Senator Daly: Section 3 states that a dwelling occupied by two or more adults as the place of their principal private residence would not pay more than €260. That is a flat charge. It is €160 for one adult. I am wondering how the Government can stand over such an issue and the same section, subsection (7), states that metering will be put in place at a charge of €1.85 for each 1,000 litres supplied and €3.75 for 1,000 litres supplied and waste water removed. Yet, I read that metering would be unworkable. I am wondering what happened in the four years intervening and what road to Damascus did someone take that would allow him or her to do that. I look forward to the Minister’s reply.

——-Later——

Senator Daly: Again, to Government Members the surcharge of €30 or €60, depending on whether it is one or several occupants in the house, might appear to be a small amount of money. In the event people do not pay and with the new section on the prohibition of the reduction of supply, Senator Barrett will agree that sections 4 and 6 would go against the laws of economics. On the one hand, one cannot turn off the supply so there are no consequences if one does not pay for it. I am not as knowledgeable as Senator Barrett when it comes to the laws of economics but maybe he will enlighten us as to whether, like the Government’s policy on Irish Water, this not only defies the laws of economics but the laws of rational thinking.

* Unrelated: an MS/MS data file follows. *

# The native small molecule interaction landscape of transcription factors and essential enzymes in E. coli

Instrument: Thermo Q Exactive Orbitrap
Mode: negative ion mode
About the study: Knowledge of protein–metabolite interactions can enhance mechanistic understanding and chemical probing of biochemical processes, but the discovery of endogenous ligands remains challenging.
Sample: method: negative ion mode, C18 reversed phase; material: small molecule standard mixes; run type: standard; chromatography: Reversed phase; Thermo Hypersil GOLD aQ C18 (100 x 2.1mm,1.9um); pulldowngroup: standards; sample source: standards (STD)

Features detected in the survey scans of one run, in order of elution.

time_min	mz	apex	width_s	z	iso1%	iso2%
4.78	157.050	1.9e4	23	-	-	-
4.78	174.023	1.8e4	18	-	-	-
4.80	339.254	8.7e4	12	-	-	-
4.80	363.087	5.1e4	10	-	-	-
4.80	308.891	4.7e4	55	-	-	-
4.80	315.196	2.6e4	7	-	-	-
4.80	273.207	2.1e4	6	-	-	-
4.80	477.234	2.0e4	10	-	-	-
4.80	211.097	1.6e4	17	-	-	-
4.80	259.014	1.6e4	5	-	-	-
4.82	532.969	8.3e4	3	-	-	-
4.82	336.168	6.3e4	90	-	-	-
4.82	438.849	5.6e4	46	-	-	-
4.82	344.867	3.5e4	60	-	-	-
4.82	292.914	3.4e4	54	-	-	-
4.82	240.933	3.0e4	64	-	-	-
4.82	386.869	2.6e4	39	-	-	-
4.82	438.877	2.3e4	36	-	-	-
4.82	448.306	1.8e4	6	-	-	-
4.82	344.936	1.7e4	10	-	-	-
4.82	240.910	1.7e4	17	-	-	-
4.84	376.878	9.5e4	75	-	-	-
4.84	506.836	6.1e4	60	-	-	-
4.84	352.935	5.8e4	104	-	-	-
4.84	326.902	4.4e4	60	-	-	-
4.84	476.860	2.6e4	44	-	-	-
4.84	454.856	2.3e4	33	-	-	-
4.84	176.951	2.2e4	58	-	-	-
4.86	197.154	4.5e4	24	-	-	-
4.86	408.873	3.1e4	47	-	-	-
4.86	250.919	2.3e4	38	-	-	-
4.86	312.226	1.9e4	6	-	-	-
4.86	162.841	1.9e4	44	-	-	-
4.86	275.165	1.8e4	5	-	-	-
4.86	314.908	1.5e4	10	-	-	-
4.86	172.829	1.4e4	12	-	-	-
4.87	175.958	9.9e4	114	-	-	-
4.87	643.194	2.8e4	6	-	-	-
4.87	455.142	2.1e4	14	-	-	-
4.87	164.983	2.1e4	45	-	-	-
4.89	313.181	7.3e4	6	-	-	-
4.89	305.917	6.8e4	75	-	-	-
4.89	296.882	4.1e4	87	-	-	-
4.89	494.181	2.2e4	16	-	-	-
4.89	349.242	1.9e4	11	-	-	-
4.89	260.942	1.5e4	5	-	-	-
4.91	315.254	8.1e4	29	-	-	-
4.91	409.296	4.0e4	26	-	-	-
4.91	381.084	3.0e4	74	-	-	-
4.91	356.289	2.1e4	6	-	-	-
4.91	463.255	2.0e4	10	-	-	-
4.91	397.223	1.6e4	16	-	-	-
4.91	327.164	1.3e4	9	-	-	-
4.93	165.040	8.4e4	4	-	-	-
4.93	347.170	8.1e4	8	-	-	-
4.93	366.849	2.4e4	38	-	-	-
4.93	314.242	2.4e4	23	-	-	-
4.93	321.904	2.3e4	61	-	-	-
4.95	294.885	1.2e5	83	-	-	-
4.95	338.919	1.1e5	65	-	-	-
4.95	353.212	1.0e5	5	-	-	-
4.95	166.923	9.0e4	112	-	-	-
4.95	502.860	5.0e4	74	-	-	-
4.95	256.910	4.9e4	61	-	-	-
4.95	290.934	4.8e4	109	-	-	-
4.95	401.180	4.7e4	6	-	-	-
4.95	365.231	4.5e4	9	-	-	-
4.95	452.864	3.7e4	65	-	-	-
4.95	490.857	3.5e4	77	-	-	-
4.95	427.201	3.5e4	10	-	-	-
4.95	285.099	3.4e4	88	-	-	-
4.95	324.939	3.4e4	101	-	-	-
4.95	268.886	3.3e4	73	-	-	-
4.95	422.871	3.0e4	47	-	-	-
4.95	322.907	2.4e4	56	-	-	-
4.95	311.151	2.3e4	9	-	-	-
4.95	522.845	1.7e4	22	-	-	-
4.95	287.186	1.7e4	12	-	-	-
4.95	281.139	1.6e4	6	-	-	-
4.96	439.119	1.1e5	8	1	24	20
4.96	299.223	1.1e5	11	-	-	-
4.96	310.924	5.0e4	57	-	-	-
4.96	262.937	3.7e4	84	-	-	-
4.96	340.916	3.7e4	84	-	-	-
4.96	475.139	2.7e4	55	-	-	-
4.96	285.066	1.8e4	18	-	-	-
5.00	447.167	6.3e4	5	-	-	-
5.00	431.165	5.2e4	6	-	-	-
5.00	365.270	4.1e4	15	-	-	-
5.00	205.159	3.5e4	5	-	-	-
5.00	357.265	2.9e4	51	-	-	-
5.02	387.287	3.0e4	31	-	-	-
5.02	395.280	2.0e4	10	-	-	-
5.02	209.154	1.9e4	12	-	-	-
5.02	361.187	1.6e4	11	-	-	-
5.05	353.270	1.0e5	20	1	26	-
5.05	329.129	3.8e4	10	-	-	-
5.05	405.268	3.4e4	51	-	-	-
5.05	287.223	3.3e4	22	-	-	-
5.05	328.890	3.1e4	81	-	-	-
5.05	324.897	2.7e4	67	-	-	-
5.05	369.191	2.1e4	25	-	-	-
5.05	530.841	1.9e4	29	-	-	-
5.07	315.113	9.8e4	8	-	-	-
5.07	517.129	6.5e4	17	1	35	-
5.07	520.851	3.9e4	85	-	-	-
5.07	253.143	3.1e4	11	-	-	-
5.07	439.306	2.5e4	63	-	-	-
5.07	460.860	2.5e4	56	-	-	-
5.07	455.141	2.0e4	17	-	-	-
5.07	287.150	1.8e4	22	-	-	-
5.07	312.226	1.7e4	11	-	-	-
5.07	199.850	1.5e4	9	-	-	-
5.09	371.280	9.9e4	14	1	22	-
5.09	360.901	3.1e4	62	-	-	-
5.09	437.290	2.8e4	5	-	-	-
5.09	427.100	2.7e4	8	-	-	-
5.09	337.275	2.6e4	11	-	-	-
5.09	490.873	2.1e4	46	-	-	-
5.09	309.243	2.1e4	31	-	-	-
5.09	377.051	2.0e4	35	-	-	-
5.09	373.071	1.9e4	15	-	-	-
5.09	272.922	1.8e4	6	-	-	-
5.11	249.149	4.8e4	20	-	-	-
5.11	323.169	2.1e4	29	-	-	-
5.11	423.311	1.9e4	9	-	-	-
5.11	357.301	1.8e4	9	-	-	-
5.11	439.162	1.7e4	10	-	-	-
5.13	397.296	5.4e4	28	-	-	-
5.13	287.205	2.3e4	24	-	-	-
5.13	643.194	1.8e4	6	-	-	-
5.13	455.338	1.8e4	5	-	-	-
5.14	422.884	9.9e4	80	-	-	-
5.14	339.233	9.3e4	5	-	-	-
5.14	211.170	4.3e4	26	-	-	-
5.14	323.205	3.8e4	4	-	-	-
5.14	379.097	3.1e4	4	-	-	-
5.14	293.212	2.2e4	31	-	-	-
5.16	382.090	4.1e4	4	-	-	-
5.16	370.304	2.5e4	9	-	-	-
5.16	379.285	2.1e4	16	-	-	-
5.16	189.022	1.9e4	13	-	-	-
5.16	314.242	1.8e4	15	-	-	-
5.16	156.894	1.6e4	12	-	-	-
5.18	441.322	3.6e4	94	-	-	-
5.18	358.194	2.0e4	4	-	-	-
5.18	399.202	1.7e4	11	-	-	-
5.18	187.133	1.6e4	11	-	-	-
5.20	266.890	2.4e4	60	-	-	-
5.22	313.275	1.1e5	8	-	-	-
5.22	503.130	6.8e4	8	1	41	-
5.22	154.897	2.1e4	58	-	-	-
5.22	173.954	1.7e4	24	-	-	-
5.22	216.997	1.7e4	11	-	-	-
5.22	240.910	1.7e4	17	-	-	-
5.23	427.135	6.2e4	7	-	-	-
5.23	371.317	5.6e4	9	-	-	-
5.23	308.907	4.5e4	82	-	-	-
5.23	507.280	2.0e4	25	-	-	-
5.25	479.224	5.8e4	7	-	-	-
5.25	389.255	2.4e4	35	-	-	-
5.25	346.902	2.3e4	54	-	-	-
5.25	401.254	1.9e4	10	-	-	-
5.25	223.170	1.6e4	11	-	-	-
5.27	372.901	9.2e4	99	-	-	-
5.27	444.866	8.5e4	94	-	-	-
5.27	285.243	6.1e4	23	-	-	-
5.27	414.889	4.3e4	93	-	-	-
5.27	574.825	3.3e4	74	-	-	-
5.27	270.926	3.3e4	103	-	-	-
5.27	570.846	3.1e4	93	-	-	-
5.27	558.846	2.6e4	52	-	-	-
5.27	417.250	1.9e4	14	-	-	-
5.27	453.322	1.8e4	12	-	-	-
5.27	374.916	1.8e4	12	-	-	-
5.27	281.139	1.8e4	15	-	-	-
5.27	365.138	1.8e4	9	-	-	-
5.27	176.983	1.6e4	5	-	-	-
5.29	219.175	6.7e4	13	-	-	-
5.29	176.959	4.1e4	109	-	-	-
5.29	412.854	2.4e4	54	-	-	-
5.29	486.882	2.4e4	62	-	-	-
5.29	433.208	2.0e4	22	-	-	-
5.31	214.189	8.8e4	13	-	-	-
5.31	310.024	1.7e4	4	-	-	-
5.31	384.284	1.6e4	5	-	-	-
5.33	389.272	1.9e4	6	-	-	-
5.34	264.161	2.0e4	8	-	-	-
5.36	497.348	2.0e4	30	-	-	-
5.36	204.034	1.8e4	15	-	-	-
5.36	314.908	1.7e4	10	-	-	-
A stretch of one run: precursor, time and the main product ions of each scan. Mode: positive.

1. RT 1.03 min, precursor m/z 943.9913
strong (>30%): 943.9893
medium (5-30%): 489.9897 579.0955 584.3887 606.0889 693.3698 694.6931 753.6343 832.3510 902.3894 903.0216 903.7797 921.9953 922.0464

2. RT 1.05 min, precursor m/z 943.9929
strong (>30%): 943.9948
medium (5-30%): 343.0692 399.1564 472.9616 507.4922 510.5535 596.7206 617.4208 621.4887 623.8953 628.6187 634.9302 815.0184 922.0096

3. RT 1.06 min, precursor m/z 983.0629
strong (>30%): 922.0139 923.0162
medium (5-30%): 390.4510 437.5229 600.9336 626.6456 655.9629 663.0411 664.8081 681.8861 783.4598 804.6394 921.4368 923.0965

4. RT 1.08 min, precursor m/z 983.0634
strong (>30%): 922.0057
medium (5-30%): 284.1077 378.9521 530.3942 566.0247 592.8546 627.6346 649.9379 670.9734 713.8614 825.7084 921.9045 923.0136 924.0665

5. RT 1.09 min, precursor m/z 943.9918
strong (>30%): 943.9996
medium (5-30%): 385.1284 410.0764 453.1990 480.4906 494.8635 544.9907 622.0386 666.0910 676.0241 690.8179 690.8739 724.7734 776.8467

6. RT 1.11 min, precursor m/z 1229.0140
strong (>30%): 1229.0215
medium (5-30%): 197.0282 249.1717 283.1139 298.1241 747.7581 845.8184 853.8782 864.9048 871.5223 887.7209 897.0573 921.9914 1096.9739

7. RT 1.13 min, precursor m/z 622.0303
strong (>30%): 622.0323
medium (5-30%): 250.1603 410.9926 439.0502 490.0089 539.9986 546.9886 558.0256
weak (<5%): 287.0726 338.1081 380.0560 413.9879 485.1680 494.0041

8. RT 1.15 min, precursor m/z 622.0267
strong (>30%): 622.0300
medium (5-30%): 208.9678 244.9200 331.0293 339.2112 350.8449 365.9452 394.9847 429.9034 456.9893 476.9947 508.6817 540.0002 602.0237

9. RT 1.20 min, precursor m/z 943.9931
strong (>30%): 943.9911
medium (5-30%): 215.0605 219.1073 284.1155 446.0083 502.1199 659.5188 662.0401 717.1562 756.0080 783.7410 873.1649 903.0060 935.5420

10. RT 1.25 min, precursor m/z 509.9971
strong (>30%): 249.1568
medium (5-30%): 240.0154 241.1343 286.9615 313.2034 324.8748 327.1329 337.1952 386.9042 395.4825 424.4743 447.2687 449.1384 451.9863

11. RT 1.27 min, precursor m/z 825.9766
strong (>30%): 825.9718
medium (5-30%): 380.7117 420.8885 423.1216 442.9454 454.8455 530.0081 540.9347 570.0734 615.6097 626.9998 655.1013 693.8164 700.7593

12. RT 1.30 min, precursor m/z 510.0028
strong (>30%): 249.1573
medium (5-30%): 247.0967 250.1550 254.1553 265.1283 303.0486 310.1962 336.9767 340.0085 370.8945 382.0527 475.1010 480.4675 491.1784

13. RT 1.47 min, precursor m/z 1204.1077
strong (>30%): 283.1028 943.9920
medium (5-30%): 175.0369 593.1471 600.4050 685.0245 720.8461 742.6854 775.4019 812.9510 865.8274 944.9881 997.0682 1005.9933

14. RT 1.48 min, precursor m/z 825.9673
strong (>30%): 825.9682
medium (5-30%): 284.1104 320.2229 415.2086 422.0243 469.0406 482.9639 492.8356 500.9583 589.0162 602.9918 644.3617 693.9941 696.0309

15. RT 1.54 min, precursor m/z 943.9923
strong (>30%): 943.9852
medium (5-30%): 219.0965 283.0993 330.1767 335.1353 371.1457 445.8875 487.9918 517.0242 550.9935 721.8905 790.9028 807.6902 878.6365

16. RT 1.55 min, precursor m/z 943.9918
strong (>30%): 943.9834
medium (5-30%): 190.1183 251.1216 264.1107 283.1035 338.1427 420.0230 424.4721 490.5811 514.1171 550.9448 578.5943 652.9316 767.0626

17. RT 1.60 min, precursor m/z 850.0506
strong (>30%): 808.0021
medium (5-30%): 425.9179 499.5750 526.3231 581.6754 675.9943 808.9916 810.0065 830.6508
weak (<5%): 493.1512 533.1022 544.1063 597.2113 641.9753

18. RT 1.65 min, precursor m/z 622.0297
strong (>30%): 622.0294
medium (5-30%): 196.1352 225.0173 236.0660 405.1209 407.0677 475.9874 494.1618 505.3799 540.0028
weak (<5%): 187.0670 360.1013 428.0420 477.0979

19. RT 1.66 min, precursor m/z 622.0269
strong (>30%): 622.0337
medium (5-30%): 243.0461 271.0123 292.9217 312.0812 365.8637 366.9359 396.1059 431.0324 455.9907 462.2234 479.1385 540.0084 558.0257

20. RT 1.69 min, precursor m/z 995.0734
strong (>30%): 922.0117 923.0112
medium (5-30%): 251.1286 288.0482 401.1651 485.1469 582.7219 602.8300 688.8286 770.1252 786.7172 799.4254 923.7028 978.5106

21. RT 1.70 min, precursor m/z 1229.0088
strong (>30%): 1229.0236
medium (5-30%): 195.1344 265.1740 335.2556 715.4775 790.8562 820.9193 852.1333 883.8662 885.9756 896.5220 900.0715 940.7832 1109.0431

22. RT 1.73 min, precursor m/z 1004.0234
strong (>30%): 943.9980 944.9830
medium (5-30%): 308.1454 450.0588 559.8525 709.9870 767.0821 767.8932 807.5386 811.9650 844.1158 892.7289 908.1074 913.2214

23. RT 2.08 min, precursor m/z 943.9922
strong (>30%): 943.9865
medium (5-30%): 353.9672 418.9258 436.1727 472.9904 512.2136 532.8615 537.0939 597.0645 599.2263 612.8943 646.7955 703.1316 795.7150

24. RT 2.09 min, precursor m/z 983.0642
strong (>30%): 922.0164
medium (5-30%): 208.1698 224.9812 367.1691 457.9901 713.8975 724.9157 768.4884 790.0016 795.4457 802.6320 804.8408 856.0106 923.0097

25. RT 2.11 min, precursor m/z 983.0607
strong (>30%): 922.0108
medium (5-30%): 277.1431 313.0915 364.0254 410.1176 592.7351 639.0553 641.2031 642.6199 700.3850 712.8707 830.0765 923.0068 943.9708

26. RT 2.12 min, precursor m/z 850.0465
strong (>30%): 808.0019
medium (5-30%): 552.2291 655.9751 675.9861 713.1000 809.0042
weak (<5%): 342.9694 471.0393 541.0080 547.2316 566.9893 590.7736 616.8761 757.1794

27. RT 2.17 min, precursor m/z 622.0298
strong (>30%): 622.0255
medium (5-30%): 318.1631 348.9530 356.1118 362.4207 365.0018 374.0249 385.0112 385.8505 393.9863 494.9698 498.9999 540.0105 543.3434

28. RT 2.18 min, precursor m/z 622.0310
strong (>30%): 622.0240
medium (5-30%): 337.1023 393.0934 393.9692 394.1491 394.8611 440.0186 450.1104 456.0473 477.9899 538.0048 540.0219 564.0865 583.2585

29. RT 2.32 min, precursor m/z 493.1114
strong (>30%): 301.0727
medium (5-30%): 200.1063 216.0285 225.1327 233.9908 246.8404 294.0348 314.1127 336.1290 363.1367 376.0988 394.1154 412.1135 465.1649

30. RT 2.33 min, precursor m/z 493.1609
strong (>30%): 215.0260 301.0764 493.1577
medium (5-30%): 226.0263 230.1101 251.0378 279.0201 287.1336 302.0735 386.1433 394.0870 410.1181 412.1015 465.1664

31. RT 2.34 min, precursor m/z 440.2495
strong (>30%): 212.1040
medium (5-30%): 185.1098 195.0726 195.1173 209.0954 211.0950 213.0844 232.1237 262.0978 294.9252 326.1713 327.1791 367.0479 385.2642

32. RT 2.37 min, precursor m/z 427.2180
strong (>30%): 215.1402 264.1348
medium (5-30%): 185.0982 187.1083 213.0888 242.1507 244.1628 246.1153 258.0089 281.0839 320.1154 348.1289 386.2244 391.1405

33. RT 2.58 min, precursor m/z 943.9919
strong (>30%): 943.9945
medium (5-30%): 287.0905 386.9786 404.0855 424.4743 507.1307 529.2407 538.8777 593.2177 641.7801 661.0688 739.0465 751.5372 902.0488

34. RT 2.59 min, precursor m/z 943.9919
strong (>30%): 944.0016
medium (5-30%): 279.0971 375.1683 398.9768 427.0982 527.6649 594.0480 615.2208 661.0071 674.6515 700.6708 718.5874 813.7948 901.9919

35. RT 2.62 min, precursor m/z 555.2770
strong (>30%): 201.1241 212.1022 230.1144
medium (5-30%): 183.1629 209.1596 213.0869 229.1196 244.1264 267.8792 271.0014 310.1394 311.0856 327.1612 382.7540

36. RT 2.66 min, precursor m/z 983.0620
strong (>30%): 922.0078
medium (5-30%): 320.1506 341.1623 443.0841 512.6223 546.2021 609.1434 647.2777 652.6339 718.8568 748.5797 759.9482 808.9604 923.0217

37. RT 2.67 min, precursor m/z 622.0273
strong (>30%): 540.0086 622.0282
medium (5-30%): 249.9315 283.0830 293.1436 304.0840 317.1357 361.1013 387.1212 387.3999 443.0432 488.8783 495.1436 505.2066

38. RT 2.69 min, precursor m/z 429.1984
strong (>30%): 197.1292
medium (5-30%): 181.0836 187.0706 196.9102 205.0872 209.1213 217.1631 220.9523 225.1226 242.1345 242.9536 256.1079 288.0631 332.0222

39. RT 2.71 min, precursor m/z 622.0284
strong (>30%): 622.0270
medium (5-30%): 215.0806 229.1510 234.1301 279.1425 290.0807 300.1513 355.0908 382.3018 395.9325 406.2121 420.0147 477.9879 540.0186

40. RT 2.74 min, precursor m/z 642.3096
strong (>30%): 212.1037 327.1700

I am, of course, opposed to the section. Has the Government done a regulatory impact assessment on this section, coupled with section 6? What is the likelihood of people not paying? The Minister referred to the law of unintended consequences with regard to the plebiscite and the demand for a constitutional amendment. Yesterday, we were informed that only 8% of civil servants in the Department of Finance are actual economists. Surely, someone in the Department has looked at this section, coupled with the provision that supplies will not be turned off. Surely, a regulatory impact assessment has been carried out as was stated in the programme for Government for all future policies and legislation. To date, only one assessment has been carried out by the Department of Public Expenditure and Reform, which introduces a whole new level of comedy when one thinks it is meant to be the lead Department in this regard. Has any economist looked at section 5 and the fact water supply will not be turned off? I will venture a guess that—– (interrupted)

Senator Daly: (continued)—Water Services Bill 2014: Committee…: 19 Dec 2014: Seanad debates (KildareStreet.com)https://www.google-analytics.com/plugins/ua/linkid.js//www.google-analytics.com/analytics.js/js/main.js//

There are no consequences with supply if one does not pay water charges, other than a surcharge on one’s bill. I am sure someone in the ESB has done a little rule on this. Can one imagine if there were no consequences for not paying an electricity bill? There was a time, I accept, one could ratchet it up but it would never be cut off for a couple of years. In the same regard, if electricity supply was not cut off, how would the ESB fare if the majority of its customers did not pay?